Tecentriq Gets FDA Priority Review for New Use In Bladder Cancer

Tecentriq (atezolizumab) is being reviewed for the use in additional settings to treat bladder cancer.
BY Jason M. Broderick
PUBLISHED January 10, 2017
Tecentriq (atezolizumab) was granted a priority review to a supplemental new drug application (sNDA) for use in in cisplatin-ineligible patients with locally advanced or metastatic urothelial carcinoma (mUC) as a frontline therapy or following progression occurring 12 or more months after neoadjuvant or adjuvant chemotherapy.

The sNDA is based on data from the single-arm phase 2 IMvigor210 trial. In a study cohort of 119 cisplatin-ineligible, treatment-naive patients, the objective response rate (ORR) with Tecentriq at a median follow-up of 17.2 months was 23 percent (27 patients), including a complete response rate of 9 percent (11 patients). Under the expedited review, the FDA is scheduled to make a final decision on the sNDA by April 30, 2017.

Based on a separate cohort from the IMvigor210 trial, Tecentriq previously received an accelerated approval as a treatment for patients with locally advanced or mUC whose disease progressed during or after platinum-based chemotherapy, or less than 12 months of receiving platinum-containing chemotherapy, either before or after surgery.

“In May 2016, Tecentriq became the first treatment approved by the FDA for people with previously treated advanced bladder cancer in more than 30 years,” said Sandra Horning, M.D., chief medical officer and head of Global Product Development at Genentech, the developer of Tecentriq, said in a statement. “We are committed to continue working with the FDA to make Tecentriq available to more people with this type of advanced bladder cancer, specifically those who are unable to tolerate cisplatin-based chemotherapy as an initial treatment.”

The treatment-naive IMvigor210 cohort enrolled 123 patients with cisplatin-ineligible locally advanced or mUC at 47 locations in North America and Europe between June 9, 2014, and March 30, 2015. Patients received 1200 mg of Tecentriq IV every three weeks until progression. The primary endpoint was ORR, with secondary outcomes measures including progression-free survival (PFS) and overall survival (OS).

Among the 123 patients, 119 received at least one dose of Tecentriq. Responses occurred regardless of PD-L1 status and across poor prognostic factor subgroups. The median duration of response was not reached. There was an association between tumor mutation load and response. The median PFS and OS were 2.7 months and 15.9 months, respectively.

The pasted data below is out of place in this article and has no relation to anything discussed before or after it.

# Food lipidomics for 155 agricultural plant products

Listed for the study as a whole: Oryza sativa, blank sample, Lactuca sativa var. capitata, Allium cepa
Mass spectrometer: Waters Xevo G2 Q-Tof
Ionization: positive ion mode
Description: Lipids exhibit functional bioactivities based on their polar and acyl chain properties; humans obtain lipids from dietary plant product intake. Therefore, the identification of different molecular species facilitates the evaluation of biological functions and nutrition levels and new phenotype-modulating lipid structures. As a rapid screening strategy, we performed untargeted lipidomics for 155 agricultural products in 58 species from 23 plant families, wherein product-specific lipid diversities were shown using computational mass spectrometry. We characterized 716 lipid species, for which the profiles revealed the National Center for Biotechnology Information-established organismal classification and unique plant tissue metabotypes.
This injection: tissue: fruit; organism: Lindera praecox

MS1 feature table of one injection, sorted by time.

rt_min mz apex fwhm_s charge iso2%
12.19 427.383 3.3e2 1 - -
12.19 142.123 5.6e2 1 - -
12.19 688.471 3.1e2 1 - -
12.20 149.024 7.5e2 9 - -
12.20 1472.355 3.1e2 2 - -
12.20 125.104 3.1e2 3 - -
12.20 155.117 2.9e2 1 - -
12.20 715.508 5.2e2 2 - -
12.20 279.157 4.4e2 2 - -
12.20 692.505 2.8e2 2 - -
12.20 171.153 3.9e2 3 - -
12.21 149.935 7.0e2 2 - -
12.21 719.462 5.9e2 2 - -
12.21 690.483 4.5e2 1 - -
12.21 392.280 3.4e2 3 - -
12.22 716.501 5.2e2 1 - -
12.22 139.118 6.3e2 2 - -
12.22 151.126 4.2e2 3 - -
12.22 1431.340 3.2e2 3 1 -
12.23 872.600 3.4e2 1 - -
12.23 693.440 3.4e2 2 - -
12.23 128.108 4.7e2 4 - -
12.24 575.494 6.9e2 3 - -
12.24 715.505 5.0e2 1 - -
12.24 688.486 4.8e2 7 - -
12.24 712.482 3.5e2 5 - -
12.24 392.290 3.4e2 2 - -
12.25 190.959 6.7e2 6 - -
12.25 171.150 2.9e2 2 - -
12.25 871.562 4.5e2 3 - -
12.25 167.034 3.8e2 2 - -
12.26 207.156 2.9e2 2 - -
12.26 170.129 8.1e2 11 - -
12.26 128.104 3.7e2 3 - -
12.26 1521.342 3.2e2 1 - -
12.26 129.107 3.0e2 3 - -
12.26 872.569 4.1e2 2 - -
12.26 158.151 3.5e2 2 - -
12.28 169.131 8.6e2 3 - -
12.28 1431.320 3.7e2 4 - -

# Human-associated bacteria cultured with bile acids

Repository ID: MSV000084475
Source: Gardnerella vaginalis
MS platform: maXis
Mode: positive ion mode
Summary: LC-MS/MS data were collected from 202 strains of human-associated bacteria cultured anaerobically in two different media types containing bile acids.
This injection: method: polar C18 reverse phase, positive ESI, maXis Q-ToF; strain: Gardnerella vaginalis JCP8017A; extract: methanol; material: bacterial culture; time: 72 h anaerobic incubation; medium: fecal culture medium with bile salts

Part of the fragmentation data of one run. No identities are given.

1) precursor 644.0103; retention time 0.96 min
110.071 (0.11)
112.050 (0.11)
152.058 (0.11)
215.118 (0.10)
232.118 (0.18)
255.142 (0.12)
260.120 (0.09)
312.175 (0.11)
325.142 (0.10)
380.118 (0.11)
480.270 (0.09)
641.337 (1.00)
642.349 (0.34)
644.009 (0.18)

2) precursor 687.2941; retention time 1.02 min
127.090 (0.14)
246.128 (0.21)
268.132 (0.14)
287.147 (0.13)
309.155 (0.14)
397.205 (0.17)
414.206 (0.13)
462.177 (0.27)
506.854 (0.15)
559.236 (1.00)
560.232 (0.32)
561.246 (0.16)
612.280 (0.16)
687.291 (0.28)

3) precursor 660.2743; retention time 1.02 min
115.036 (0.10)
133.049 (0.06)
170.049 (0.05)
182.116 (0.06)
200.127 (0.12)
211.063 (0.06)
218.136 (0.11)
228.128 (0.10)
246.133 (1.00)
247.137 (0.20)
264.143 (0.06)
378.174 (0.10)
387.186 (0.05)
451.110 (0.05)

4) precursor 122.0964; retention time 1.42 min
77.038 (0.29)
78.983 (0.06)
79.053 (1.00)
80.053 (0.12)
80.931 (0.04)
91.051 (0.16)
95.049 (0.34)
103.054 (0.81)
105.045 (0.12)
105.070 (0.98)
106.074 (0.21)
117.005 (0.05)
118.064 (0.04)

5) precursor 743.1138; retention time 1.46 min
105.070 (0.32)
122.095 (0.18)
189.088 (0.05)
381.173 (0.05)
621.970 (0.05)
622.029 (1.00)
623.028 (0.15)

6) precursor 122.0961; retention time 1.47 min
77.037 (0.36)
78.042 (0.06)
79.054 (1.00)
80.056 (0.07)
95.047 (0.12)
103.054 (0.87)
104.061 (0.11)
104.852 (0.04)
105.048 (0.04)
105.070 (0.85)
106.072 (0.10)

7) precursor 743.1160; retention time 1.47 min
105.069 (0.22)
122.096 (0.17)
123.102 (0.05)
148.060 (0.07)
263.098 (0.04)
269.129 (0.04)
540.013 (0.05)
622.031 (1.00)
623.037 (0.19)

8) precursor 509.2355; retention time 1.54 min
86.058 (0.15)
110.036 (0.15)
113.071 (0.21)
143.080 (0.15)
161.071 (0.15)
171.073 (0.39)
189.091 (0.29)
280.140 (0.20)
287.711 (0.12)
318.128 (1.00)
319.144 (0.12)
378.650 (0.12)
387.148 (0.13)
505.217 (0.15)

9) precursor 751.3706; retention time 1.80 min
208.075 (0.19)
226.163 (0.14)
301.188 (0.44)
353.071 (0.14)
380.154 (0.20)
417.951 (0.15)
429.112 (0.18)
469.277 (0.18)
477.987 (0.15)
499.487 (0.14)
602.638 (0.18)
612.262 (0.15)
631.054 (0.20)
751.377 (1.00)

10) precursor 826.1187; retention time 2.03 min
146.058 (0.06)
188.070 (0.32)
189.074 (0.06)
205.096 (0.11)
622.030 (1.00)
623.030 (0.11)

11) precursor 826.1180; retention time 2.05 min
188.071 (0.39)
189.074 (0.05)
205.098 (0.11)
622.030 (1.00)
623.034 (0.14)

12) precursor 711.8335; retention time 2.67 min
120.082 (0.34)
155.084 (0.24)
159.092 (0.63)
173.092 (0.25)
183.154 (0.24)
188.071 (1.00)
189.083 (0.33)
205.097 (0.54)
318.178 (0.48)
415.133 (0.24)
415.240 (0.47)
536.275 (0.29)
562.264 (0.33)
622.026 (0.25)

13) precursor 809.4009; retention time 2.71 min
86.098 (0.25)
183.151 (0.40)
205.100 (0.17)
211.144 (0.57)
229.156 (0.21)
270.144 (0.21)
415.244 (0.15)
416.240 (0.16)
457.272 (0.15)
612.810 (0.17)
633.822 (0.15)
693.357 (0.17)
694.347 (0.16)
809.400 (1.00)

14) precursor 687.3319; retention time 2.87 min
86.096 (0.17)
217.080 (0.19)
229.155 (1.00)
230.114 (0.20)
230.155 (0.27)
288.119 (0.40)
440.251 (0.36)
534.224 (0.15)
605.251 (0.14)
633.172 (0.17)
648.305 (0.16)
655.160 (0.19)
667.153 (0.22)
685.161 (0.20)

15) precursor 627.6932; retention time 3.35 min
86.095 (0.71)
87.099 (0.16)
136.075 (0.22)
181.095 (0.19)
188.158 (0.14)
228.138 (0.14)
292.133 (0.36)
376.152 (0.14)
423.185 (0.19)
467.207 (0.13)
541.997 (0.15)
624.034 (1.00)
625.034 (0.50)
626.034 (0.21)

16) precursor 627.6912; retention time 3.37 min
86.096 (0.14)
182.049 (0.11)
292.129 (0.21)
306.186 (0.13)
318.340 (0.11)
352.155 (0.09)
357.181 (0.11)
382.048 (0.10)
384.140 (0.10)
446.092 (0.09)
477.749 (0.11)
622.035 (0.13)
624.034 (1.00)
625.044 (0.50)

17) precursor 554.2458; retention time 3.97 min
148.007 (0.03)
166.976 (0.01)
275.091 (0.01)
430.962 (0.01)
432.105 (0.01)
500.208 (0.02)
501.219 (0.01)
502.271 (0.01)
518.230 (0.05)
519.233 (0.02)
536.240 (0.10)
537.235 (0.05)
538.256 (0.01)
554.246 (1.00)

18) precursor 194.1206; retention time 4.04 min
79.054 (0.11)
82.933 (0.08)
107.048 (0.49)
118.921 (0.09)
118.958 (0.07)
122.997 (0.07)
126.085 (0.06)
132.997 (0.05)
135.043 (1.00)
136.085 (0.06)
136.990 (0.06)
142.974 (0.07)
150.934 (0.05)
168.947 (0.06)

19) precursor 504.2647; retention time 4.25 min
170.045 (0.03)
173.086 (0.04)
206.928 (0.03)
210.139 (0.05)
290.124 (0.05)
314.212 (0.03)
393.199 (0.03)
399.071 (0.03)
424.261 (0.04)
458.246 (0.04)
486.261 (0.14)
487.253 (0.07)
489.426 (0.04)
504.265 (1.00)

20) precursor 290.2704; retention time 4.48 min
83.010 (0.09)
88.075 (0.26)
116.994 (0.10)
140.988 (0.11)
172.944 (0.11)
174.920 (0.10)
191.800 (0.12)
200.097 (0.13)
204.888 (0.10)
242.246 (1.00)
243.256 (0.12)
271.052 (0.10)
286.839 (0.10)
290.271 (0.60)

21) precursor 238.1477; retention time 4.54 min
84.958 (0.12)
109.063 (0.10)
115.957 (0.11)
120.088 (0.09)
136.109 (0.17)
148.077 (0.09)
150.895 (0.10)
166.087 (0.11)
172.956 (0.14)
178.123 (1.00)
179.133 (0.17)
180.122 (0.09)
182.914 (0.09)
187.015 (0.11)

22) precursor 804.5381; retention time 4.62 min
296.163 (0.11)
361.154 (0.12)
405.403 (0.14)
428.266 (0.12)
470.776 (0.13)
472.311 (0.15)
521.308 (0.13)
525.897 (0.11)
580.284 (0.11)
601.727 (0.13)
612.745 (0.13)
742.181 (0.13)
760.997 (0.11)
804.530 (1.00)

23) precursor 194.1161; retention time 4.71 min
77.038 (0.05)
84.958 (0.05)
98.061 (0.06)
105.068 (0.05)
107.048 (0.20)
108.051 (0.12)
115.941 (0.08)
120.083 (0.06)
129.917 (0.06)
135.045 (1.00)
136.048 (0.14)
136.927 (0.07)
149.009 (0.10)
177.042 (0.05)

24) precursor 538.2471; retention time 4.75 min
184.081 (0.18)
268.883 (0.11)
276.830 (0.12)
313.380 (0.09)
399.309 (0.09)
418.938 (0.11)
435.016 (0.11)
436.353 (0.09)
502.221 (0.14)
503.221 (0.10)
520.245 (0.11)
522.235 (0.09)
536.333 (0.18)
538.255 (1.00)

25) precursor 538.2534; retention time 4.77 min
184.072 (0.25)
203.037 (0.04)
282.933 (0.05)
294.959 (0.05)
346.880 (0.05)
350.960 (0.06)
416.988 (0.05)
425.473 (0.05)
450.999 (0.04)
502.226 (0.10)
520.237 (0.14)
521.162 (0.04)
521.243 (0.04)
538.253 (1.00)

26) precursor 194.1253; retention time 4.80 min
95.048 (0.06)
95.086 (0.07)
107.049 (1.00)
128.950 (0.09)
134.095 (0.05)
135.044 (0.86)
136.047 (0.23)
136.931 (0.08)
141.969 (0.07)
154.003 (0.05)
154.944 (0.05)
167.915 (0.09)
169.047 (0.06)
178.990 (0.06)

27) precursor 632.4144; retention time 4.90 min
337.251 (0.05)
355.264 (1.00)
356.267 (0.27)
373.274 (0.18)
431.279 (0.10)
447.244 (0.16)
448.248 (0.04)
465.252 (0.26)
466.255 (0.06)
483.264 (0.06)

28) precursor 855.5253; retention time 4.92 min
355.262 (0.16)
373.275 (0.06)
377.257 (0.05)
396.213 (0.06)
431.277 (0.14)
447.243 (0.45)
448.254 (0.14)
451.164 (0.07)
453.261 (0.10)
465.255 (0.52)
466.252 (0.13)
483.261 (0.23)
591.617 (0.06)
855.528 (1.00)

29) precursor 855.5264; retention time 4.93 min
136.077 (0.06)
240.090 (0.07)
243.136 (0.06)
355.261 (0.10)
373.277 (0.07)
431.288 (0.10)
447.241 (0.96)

The most common treatment-related adverse events included fatigue (36 patients), diarrhea (14 patients) and pruritus (13 patients). Fourteen (12 percent) patients had immune-mediated events. Adverse events led to treatment discontinuation in nine patients (8 percent). There was one treatment-related to death due to sepsis.

The IMvigor 210 cohort on which the accelerated approval of Tecentriq was based included an all-comer population of 316 patients with inoperable locally advanced or mUC who progressed after receiving platinum-based chemotherapy. Data from 310 patients were evaluable. The patients had been heavily pretreated, with 40 percent of patients undergoing two or more prior systemic regimens in the metastatic setting and 74 percent of patients receiving previous cisplatin-based chemotherapy.

Tecentriq was administered at 1200 mg intravenously on the first day of each 21-day cycle until no further clinical benefit was demonstrated. Median treatment duration was 12 weeks (range, 0-46 weeks). The coprimary study endpoints were ORR, as assessed by central review and the investigators, both by modified RECIST v1.1. Secondary endpoints included duration of response, PFS, OS and safety.
 
At a median follow-up of 14.4 months, ORR was 14.8 percent in all comers, 26 percent in patients with PD-L1 expression 5 percent or more, and 9.5 percent in those with PD-L1 expression less than 5 percent. In a subgroup of 59 patients from the IMvigor 210 study who progressed after neoadjuvant or adjuvant platinum-based chemotherapy, the ORR was 22 percent.
 
Complete response rates in the overall, higher–PD-L1, and lower–PD-L1 groups were 5.5 percent, 12 percent, and 2.4 percent, respectively. Partial response rates were 9.4 percent, 14 percent, and 7.1 percent, respectively. The median duration of response was 12.7 months (range, 2.1+ to 12.7) in the higher PD-L1 population, and had not yet been reached in either the overall group or the lower PD-L1 cohort. 
 
Overall, 10 patients discontinued Tecentriq due to adverse events (AEs). The most common grade 3/4 adverse events included urinary tract infection (9 percent), anemia (8 percent), fatigue (6 percent), dyspnea (4 percent) and hematuria (3 percent). There were three patient deaths, which were related to sepsis, pneumonitis or intestinal obstruction.
 
The accelerated approval is contingent on results from an ongoing confirmatory phase 3 study, IMvigor 211 (NCT02302807), which is comparing Tecentriq with chemotherapy in patients with locally advanced or metastatic urothelial bladder cancer who have progressed on at least one prior platinum-containing regimen.
 
 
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